We just heard from our church that our priest thinks a singer would be “appropriate” for our wedding mass. We didn’t plan on having a singer and still aren’t sure if we want one. I can’t picture in my head when/where in the ceremony and what songs the singer would sing. Did anyone else have a singer at their wedding mass? What did you think?
I just can’t picture it. I am not catholic yet (I am going through the RCIA classes now and will be confirmed before our wedding) and have been to 1 catholic wedding about 10 years ago and didn’t pay much attention to the details. Fiance hasn’t attended many catholic weddings either and isn’t much help. It’s been a little overwhelming planning a catholic wedding and not knowing much about the faith. Just when I think I have a handle on it the church tell me this.
Hiya. We just had our wedding mass on the weekend and we had a singer/cantor. Her main function was to lead the congregation in singing the hymns, and also to cue the organist up in the choir loft when things were happening. We found it useful because a decent fraction of our guests weren’t Catholic and didn’t know when to sing/not sing or what the hymns were. We also included the sheet music in our programs so people could sing along. I’m glad we had her, because I think there would have been some dead time after the music started and people started singing if she wasn’t there to lead us.
Yeah, a singer is especially helpful for a couple of key points in the liturgy:
– Responsorial Psalm (between the OT and NT readings; usually the singer will do the verses and then lead the congregation on the refrain)
– Alleluia before the Gospel
– the Holy Holy, Memorial Acclamation, Amen and Lamb of God
– usually it’s nice to have a song during Communion, too, which can be just the soloist or the whole congregation. If everyone is meant to sing, the cantor is helpful for leading them.
Then there are other points where music is a nice option: an opening and/or closing hymn, an offertory hymn, sometimes people like to sing the Our Father, a meditation song after Communion, etc. A singer can really add a lot of joy to a wedding liturgy, and a good cantor will help the assembly to participate more, which is nice.
I second all of this. We had a singer/cantor to lead everyone in song. We actually had wanted two girls who sing during Mass to sing for our wedding, but they had school obligations, so the music director filled in. She was wonderful, had fantastic suggestions on our music, and her voice was beautiful. Since she’s done this a LOT, she knew exactly what she was doing and led everyone during the Mass.
@BulldogBride: It’s actually not so much about choosing songs for your wedding. You can get by with just having an organist for the procession, recession and communion. The thing you’d need a singer for are for the parts of the Mass that are called “The Propers” These are prayers that are typically sung on special occassions like weddings.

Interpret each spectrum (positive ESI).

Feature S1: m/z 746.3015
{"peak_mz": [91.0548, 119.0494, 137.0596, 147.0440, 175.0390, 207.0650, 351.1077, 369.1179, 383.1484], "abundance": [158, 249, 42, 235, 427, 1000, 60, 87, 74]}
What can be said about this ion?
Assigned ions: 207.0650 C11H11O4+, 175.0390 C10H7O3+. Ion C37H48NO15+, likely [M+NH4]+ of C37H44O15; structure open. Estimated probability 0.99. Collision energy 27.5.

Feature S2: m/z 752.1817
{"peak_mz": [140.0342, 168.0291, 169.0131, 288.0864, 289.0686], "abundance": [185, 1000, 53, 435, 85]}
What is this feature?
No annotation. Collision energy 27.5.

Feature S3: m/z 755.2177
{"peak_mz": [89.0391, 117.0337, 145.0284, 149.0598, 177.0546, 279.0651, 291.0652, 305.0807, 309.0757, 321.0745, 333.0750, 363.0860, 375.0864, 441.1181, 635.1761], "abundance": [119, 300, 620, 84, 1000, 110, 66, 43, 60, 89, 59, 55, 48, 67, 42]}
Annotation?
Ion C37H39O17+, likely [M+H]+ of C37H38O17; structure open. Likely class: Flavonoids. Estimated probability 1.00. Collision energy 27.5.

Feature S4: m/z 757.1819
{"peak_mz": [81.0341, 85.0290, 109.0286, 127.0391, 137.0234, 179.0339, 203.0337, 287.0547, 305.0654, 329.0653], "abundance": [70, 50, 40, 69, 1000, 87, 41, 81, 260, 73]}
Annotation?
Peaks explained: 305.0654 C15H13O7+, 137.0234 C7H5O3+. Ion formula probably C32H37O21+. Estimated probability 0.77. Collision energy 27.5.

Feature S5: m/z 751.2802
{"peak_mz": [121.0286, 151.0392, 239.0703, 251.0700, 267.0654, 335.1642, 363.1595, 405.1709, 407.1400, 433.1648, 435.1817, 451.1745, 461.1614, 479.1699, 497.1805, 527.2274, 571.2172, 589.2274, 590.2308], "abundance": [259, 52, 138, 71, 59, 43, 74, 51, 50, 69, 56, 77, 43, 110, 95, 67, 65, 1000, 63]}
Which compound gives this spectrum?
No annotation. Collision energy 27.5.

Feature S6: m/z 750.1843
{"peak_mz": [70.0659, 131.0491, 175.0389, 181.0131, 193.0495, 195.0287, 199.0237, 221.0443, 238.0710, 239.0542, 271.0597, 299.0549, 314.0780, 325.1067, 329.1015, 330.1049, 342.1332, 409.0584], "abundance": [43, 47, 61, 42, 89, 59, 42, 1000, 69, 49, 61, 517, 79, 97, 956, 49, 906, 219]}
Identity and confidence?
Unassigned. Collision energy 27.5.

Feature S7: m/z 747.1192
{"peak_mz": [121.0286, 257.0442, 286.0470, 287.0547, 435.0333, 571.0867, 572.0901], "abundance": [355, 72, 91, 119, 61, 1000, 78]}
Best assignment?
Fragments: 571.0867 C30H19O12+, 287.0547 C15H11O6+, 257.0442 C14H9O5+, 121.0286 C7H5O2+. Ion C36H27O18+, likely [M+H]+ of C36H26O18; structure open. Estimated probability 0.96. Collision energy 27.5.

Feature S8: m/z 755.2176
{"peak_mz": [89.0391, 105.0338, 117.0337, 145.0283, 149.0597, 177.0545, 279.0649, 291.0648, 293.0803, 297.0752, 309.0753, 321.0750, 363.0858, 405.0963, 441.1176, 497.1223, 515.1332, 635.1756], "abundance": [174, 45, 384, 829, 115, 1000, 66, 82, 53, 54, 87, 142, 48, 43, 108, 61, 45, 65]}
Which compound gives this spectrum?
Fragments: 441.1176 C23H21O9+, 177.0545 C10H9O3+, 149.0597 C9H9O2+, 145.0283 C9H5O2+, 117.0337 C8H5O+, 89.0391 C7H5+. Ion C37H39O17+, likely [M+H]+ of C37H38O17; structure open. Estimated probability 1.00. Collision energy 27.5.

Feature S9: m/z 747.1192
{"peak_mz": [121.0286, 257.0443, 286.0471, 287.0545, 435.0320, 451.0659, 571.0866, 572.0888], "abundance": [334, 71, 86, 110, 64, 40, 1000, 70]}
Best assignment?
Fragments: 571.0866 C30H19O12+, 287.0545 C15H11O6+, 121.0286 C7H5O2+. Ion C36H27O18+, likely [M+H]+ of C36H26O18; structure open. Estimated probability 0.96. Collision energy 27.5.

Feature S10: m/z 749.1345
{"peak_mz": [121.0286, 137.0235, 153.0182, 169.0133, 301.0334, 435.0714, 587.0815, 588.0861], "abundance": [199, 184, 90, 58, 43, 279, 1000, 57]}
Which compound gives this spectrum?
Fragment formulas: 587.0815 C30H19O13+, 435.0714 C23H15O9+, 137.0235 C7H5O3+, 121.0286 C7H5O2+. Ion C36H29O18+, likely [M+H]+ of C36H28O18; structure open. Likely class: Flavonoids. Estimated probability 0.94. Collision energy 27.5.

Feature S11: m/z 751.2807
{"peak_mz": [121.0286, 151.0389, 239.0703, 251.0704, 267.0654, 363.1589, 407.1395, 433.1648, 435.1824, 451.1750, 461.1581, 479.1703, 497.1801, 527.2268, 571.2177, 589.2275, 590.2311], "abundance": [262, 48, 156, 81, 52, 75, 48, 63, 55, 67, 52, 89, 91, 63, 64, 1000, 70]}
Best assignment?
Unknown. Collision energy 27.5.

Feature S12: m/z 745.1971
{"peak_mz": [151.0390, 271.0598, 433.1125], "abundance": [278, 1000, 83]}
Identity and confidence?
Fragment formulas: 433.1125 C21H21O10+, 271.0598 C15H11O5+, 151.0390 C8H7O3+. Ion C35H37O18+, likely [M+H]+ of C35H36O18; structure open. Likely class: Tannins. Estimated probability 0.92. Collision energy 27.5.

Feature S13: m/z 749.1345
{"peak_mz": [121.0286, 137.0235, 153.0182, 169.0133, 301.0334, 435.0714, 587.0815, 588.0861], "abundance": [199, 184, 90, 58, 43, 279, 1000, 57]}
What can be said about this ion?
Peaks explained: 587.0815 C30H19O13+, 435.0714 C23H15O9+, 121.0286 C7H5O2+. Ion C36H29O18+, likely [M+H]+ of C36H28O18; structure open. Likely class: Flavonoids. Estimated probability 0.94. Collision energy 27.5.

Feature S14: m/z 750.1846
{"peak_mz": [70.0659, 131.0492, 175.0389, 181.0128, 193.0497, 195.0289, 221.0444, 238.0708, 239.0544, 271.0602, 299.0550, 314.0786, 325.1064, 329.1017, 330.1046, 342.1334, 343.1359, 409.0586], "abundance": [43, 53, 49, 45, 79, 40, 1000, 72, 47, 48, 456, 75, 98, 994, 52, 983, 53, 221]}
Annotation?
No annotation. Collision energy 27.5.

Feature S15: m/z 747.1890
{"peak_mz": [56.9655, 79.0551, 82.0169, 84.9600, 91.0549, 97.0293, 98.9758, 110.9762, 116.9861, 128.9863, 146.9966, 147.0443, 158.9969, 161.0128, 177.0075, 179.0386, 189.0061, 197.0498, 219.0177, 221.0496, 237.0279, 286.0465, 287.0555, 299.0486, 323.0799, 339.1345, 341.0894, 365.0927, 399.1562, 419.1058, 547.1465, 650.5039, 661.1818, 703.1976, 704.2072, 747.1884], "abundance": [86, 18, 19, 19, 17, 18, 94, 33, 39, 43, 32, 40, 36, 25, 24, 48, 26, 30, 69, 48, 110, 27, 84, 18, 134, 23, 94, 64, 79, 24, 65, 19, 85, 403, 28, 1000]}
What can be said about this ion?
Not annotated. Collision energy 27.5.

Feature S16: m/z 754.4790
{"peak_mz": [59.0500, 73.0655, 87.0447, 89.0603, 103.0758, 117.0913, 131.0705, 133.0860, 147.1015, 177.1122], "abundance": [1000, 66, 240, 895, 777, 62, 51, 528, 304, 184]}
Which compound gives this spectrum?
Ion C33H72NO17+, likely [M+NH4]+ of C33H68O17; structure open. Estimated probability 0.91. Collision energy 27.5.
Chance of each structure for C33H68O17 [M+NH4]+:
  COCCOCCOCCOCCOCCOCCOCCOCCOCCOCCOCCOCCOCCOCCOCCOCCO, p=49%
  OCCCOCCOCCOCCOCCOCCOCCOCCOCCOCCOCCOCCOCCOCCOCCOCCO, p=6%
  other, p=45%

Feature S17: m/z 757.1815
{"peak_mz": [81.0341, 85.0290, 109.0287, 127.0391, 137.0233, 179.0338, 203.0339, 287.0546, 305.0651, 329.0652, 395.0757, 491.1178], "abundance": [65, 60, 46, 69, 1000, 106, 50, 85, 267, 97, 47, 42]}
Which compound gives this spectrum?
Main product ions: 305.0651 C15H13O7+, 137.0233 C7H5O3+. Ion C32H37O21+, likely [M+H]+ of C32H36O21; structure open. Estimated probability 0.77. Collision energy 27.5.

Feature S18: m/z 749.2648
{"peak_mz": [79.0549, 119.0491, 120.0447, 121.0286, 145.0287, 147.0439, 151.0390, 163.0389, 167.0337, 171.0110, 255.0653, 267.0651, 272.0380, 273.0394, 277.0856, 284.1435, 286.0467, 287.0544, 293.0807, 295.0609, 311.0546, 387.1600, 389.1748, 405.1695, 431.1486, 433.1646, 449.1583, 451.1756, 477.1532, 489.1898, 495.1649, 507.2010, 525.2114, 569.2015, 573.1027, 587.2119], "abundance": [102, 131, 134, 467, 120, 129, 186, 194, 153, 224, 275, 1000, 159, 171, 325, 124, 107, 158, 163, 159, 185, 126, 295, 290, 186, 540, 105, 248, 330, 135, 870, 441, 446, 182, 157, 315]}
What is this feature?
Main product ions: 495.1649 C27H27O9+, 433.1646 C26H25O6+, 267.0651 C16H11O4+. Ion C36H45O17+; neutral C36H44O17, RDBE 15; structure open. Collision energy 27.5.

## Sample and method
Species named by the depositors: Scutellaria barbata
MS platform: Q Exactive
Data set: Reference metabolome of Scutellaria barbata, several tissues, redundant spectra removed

That said, if you want your Mass to be really elevated, it is entirely possible to sing nearly the entire Mass. The wedding I was just at last weekend had the priest chanting the entire gospel. They usually only do this at big events at the Vatican, however, and not all priests are great singers.
If you want something in English that is appropriate and easy to learn, try these
This will give you some comparison.
Alleluia — it has two parts. First there is the praise of “Alleluia”, but then there is typically a short quote from the bible. Its typically one line. Georgian chant is made to have the words fit the music. With modern music, the music has to be made to fit the music. Thus it limits your choices and forces you to find an Allelulia that already has the music fitting to the quote you want. A lot of times musicians make slight changes to the words to get the idea to fit their music.
Recessional — Usually you want something that has a tone of rejoicing in it. It can be organ music.
That said, you will have to work with the limitations of whoever you get to sing. Typically the parish will allow you to hire members of the parish chior. These people typically do multiple Masses and have stacks of music they’re familiar with that they might recommend you. If you bring someone else in, that person should be familiar with the parts of the Mass. I wouldn’t recommend using someone who has no experience singing for a Mass.
@twoangels: I don’t think you really understand what “the Propers” are. The propers include basically all the prayers that change, with any Mass, not just a wedding. This would include, the Introit (Entrance Antiphon,)* Collect (Opening Prayer,) readings/psalm/alleluia verse, offertory prayer & verse*, prayer after communion & communion chant/verse*, and perhaps the special nuptial blessings might be considered Propers, but I don’t think they’re ever sung. So, at a wedding Mass the only ones of those that would be likely sung would be the Psalm/Alleluia. The “Ordinaries” are the things that never change and you will need a singer for if they are to be sung – Gloria, Sanctus (Holy Holy,) Lamb of God, Our Father, etc.
*Note that the “propers” are actually quite different than what you normally hear for the entrance, offertory, and communion. See here for more explanation.